As steel consumption continues to grow in line with heightened demand in the region, the UAE is well positioned to meet rising production capacity requirements. After witnessing steady growth for the better part of the last decade, the global steel industry suffered a setback due to the global financial crisis in 2008, as consumers utilised existing inventories rather than buying new stock. The industry then witnessed a turnaround in 2009 and has continued to grow thereafter, in sync with global economic recovery. While the challenging economic conditions subside and overcapacity is absorbed, global steel demand is once again on the rise.
The per capita value of China’s construction industry is expected to increase from $473 in 2014 to $680 by 2020. And within the region growth has been underpinned by significant construction and infrastructure spending in the UAE, Saudi Arabia and Qatar, which is estimated to have reached $146bn in 2013 and there are further plans for an additional $360bn worth of projects already on the table. As a result, the per capita value of the construction industry in the GCC will dwarf that of China, increasing from $2045 in 2014 to $3256 in 2020.
We estimate that by 2015 GCC member states will have the combined capacity to produce well over 24m tonnes of steel for use in construction and infrastructure; that means capacity for some 18m tonnes of rebar, 3m tonnes of wire rod and approximately 3m tonnes of structural sections.
In addition, intensive spending in the UAE has resulted in an increase of the country’s investments in construction production capacity. Currently the UAE has 4.1m tonnes of installed rebar capacity, 1.3m tonnes of section capacity and 800,000 tonnes of wire rod capacity.
It is also important to note that with additional capacity, as well as the expansion of existing mill capacity, rebar demand in the region is expected to be met mostly by domestic producers. This will minimise the need for imports, which so far have been met by imports of finished steel products from Turkey, India, China and the Commonwealth of Independent States member nations, among others.
Increased local production capacity has been facilitated by recent developments in transportation infrastructure around industrial zones, most notably Khalifa Port at the Khalifa Industrial Zone Abu Dhabi (KIZAD) and Mussafah Port at the Industrial City of Abu Dhabi. KIZAD offers access to relatively deeper loading and unloading facilities, thereby enabling easy import of bulk raw materials and export of finished goods. Mussafah has an extensive water frontage with up to 40 km of waterside land either developed or available for development, with a new 9-metre deepwater channel.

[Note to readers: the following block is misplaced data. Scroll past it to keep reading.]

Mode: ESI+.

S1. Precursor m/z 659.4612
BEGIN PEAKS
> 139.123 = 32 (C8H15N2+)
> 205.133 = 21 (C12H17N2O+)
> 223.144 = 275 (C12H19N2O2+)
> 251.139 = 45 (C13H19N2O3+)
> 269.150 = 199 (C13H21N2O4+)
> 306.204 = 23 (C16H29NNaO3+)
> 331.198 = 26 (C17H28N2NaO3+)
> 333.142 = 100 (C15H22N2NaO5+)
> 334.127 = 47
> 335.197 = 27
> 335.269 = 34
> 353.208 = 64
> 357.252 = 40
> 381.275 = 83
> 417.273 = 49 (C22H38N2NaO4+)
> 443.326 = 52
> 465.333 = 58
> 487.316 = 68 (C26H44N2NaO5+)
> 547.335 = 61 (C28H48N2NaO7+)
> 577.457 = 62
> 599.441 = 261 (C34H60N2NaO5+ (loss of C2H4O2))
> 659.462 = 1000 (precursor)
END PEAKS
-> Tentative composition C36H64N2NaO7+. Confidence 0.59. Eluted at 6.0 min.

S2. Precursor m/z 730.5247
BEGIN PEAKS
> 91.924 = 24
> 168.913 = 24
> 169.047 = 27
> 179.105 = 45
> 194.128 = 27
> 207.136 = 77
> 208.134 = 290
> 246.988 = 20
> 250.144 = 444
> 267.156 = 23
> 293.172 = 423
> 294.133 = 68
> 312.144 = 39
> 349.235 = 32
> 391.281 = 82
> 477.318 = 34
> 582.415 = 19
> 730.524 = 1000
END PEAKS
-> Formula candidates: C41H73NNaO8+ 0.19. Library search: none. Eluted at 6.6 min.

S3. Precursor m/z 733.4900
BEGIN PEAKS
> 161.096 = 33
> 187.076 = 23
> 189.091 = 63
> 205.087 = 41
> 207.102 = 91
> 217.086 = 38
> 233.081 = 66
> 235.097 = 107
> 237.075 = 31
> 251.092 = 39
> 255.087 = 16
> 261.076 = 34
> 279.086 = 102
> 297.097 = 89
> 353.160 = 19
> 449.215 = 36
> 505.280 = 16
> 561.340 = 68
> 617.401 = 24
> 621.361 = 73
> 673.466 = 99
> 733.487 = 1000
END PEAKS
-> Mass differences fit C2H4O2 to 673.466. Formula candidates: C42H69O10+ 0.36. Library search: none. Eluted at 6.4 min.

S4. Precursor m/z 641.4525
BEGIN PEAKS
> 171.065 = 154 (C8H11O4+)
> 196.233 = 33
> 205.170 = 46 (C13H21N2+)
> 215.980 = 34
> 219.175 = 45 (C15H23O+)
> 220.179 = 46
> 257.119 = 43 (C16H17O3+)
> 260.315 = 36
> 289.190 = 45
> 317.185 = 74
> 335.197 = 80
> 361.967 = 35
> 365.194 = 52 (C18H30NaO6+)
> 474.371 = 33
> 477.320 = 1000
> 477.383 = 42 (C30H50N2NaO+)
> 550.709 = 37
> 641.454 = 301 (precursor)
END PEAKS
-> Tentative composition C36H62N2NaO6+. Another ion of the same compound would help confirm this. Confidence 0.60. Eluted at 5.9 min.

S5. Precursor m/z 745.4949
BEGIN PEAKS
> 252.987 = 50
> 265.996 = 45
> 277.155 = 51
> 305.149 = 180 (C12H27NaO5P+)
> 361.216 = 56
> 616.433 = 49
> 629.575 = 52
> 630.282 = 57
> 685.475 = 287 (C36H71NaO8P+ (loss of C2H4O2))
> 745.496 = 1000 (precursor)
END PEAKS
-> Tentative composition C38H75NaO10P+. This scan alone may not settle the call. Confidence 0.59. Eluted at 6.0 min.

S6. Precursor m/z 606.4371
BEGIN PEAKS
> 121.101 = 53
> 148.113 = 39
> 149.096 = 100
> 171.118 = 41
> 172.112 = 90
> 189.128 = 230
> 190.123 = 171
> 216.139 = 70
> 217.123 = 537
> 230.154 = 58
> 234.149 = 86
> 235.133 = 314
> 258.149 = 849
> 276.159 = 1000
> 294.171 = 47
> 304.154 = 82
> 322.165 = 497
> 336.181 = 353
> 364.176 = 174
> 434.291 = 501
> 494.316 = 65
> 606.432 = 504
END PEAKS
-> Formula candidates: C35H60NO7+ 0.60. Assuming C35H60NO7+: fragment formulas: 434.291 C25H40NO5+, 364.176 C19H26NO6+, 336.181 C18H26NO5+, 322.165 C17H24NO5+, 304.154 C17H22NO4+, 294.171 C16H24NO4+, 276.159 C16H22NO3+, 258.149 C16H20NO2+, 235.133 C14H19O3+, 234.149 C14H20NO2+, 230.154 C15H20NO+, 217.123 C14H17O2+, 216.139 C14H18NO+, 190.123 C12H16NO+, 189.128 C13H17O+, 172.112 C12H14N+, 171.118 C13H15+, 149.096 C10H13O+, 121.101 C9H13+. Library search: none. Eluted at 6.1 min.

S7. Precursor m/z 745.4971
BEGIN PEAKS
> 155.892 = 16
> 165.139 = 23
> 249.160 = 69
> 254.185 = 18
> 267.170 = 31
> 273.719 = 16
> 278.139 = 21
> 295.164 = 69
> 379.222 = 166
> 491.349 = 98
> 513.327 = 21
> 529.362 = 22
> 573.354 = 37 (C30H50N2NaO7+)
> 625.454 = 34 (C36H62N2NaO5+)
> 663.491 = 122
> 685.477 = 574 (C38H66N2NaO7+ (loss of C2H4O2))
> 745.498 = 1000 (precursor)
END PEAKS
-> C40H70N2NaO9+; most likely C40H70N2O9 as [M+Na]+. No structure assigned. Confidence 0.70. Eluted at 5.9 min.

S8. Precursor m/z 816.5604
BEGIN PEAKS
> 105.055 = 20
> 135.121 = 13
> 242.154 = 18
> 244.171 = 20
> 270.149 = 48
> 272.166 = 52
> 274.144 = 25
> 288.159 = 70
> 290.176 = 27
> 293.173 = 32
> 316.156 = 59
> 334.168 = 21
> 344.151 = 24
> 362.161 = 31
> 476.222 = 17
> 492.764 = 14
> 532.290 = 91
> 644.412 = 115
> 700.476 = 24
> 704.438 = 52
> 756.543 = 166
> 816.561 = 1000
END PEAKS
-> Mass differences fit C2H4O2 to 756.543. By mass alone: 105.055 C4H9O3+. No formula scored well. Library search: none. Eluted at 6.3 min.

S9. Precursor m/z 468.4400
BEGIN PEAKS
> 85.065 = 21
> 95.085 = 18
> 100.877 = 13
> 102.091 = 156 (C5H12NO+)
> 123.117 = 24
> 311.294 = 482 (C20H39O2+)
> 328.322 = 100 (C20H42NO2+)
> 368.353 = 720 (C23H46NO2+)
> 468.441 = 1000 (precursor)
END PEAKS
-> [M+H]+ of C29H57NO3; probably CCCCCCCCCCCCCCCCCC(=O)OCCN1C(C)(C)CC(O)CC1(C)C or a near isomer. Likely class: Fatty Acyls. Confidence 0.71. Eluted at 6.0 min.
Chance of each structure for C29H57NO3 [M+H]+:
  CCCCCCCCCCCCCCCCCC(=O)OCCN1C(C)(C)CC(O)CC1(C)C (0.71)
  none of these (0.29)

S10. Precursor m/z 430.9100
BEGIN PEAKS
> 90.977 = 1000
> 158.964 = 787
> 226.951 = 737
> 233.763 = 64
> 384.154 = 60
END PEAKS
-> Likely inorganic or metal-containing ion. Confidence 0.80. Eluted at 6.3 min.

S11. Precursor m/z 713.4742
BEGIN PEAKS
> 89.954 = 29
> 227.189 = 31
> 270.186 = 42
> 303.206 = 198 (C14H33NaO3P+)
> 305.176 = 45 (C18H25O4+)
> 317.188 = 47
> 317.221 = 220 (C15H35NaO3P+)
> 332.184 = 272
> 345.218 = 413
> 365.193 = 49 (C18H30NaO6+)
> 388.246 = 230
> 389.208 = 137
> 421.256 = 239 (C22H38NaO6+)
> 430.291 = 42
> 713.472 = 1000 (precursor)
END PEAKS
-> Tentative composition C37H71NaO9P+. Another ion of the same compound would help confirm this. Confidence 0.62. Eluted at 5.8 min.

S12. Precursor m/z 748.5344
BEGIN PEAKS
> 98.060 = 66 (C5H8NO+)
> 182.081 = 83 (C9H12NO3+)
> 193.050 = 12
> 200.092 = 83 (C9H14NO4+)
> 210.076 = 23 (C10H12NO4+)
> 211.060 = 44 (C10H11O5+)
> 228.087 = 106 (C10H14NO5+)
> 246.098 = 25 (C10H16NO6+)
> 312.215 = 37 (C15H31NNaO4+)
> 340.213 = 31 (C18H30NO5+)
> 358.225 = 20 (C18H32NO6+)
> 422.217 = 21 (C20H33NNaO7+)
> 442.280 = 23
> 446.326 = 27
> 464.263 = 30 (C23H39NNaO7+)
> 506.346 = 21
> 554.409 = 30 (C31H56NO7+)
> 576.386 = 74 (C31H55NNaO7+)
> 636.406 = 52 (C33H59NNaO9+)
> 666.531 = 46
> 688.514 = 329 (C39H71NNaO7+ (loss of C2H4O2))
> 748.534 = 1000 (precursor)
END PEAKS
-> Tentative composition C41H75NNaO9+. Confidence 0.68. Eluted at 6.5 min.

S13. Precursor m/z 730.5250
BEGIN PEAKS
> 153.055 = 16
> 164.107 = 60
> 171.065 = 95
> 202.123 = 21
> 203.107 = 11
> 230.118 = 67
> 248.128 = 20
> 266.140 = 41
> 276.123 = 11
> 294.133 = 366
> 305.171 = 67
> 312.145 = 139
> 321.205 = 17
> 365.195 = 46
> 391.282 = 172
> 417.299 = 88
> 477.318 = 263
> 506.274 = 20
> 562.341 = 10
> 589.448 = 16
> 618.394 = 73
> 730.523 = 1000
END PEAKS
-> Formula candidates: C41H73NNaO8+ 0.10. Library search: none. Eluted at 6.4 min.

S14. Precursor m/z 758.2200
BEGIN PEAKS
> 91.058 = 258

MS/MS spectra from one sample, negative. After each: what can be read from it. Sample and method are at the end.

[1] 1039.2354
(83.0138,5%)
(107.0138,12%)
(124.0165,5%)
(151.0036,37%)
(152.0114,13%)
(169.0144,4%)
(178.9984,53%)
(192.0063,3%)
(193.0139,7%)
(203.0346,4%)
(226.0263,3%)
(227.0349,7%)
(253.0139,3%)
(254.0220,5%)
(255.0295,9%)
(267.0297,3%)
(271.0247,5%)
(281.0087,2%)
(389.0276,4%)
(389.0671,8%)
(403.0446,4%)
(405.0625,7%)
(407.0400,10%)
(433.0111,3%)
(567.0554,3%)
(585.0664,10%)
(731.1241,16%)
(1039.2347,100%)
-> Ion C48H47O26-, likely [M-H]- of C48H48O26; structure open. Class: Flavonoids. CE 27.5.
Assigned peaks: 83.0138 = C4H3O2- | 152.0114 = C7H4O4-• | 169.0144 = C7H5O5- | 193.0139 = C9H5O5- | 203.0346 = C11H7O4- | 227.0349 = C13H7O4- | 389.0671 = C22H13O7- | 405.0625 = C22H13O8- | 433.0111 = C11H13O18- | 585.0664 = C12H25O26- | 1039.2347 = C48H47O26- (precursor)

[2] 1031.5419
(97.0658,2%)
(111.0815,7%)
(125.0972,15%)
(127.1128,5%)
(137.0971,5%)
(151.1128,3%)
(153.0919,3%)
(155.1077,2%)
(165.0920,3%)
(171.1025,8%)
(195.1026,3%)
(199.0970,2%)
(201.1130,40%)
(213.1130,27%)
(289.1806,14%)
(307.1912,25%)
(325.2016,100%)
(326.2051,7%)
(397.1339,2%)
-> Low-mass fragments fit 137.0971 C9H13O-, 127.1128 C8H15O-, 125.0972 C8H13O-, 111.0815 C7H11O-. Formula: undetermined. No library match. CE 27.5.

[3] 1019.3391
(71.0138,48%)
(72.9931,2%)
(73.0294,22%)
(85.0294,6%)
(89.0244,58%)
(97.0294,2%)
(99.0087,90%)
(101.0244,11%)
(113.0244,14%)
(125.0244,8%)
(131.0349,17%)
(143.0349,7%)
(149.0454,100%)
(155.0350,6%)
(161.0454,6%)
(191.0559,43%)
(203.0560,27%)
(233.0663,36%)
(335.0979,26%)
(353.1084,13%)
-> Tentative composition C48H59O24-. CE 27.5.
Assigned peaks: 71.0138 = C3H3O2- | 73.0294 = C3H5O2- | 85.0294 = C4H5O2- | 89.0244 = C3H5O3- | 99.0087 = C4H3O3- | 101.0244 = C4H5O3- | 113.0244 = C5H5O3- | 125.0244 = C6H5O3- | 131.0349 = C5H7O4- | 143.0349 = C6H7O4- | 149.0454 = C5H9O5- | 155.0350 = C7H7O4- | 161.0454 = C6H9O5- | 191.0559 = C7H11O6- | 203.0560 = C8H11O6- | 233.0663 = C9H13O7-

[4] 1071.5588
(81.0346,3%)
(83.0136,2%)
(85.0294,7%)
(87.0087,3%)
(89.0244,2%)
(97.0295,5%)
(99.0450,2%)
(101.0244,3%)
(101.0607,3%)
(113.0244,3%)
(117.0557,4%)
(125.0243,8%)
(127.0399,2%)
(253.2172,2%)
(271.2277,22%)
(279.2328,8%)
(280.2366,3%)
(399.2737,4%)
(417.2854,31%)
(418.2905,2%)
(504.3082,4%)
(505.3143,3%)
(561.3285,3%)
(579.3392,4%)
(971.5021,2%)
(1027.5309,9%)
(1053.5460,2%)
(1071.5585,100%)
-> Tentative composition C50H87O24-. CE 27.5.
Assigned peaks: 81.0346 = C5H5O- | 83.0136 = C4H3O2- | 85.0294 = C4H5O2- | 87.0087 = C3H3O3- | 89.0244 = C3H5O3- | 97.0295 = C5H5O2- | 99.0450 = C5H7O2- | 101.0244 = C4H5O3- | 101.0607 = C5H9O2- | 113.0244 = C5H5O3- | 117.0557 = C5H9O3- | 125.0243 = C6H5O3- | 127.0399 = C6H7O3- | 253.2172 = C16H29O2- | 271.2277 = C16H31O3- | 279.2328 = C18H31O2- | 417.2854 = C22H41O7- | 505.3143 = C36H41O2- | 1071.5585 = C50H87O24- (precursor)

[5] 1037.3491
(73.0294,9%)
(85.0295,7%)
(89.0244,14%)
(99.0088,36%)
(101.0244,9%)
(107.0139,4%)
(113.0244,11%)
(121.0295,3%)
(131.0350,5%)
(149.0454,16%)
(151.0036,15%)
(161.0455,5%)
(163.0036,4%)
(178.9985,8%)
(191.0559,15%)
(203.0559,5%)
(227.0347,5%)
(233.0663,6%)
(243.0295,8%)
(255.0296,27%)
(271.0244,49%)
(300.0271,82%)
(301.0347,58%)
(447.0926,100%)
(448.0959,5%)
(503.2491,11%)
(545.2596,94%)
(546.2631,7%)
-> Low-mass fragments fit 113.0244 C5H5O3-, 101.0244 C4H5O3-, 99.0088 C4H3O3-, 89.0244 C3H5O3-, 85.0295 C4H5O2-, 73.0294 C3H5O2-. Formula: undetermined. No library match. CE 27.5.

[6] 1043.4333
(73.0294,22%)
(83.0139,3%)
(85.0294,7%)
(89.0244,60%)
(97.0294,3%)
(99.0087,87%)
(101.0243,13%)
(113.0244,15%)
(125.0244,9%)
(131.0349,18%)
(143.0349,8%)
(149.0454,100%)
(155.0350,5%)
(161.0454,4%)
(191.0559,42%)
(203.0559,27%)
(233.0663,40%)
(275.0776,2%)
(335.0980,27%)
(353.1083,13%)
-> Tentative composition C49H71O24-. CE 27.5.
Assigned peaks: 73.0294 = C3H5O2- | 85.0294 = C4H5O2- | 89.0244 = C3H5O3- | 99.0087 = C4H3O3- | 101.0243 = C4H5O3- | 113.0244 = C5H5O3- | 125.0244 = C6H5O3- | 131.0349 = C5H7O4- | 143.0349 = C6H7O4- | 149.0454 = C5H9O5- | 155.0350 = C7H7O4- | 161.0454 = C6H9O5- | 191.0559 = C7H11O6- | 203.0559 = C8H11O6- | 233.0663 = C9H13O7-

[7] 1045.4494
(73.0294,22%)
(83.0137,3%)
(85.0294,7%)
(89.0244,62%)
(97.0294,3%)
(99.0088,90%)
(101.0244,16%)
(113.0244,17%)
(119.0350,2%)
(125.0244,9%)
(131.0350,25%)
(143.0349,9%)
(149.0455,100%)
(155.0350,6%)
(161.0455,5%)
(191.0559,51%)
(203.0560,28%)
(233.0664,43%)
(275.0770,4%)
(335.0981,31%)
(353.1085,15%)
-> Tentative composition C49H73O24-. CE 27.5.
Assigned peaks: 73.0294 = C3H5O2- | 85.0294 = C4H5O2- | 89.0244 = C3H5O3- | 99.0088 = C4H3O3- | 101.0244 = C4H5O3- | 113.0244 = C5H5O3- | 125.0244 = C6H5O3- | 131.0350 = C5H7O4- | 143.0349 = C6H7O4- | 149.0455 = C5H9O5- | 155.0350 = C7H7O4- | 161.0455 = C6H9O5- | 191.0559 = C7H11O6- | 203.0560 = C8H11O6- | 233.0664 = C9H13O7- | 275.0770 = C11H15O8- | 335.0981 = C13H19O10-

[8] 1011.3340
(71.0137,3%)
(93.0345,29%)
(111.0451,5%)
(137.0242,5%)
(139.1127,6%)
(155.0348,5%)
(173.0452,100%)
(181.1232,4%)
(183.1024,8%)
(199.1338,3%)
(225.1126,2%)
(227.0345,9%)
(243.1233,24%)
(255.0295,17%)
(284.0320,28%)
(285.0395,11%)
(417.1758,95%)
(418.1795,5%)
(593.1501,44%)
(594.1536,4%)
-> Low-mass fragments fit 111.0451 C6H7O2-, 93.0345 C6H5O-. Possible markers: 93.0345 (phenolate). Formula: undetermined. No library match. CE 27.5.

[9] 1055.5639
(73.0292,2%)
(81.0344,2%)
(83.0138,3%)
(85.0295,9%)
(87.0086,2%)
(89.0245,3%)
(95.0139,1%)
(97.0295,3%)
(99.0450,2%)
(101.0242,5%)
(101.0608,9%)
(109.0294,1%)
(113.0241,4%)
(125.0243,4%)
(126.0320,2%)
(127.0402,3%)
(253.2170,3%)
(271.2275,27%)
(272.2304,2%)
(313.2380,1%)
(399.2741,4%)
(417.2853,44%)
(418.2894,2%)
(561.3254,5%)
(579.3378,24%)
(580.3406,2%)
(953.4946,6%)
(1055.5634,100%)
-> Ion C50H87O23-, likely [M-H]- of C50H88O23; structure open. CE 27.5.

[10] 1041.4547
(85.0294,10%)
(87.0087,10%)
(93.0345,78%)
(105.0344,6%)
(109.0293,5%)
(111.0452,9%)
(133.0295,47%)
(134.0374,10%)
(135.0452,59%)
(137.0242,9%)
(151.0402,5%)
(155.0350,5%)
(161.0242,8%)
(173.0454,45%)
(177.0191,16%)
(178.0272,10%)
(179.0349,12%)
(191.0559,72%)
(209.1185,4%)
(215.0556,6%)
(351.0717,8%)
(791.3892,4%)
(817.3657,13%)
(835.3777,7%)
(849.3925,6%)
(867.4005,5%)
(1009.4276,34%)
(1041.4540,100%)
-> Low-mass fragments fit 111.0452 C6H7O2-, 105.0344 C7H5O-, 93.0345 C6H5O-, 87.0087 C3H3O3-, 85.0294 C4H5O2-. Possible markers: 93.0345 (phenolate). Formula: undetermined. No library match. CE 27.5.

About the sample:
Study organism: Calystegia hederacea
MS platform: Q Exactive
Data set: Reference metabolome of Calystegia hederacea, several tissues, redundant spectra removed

These infrastructure developments are in place to lower operating costs, facilitate ease of doing business and create an integrated transportation system that allows for access to global markets.
Along with the completion of the Etihad Rail, the UAE will have an established transportation network that will facilitate the movement of goods and commodities between national ports and abroad.
In addition, the railway will facilitate the diversification of economic activity by providing the non-hydrocarbons sector with a secure and reliable means of transporting large volumes of goods to customers, thereby reducing companies’ logistics costs and increasing the competitiveness of goods produced in the UAE on the global market.
Going forward, GCC countries are expected to remain major consumers of steel products, as they continue to invest in infrastructure and the petrochemicals sector in order to sustain their economic expansion. With new industrial infrastructure developments, the emirate of Abu Dhabi continues to position itself to meet growing demand and has firmly established itself as a serious growth market for projects in the region, right behind Saudi Arabia.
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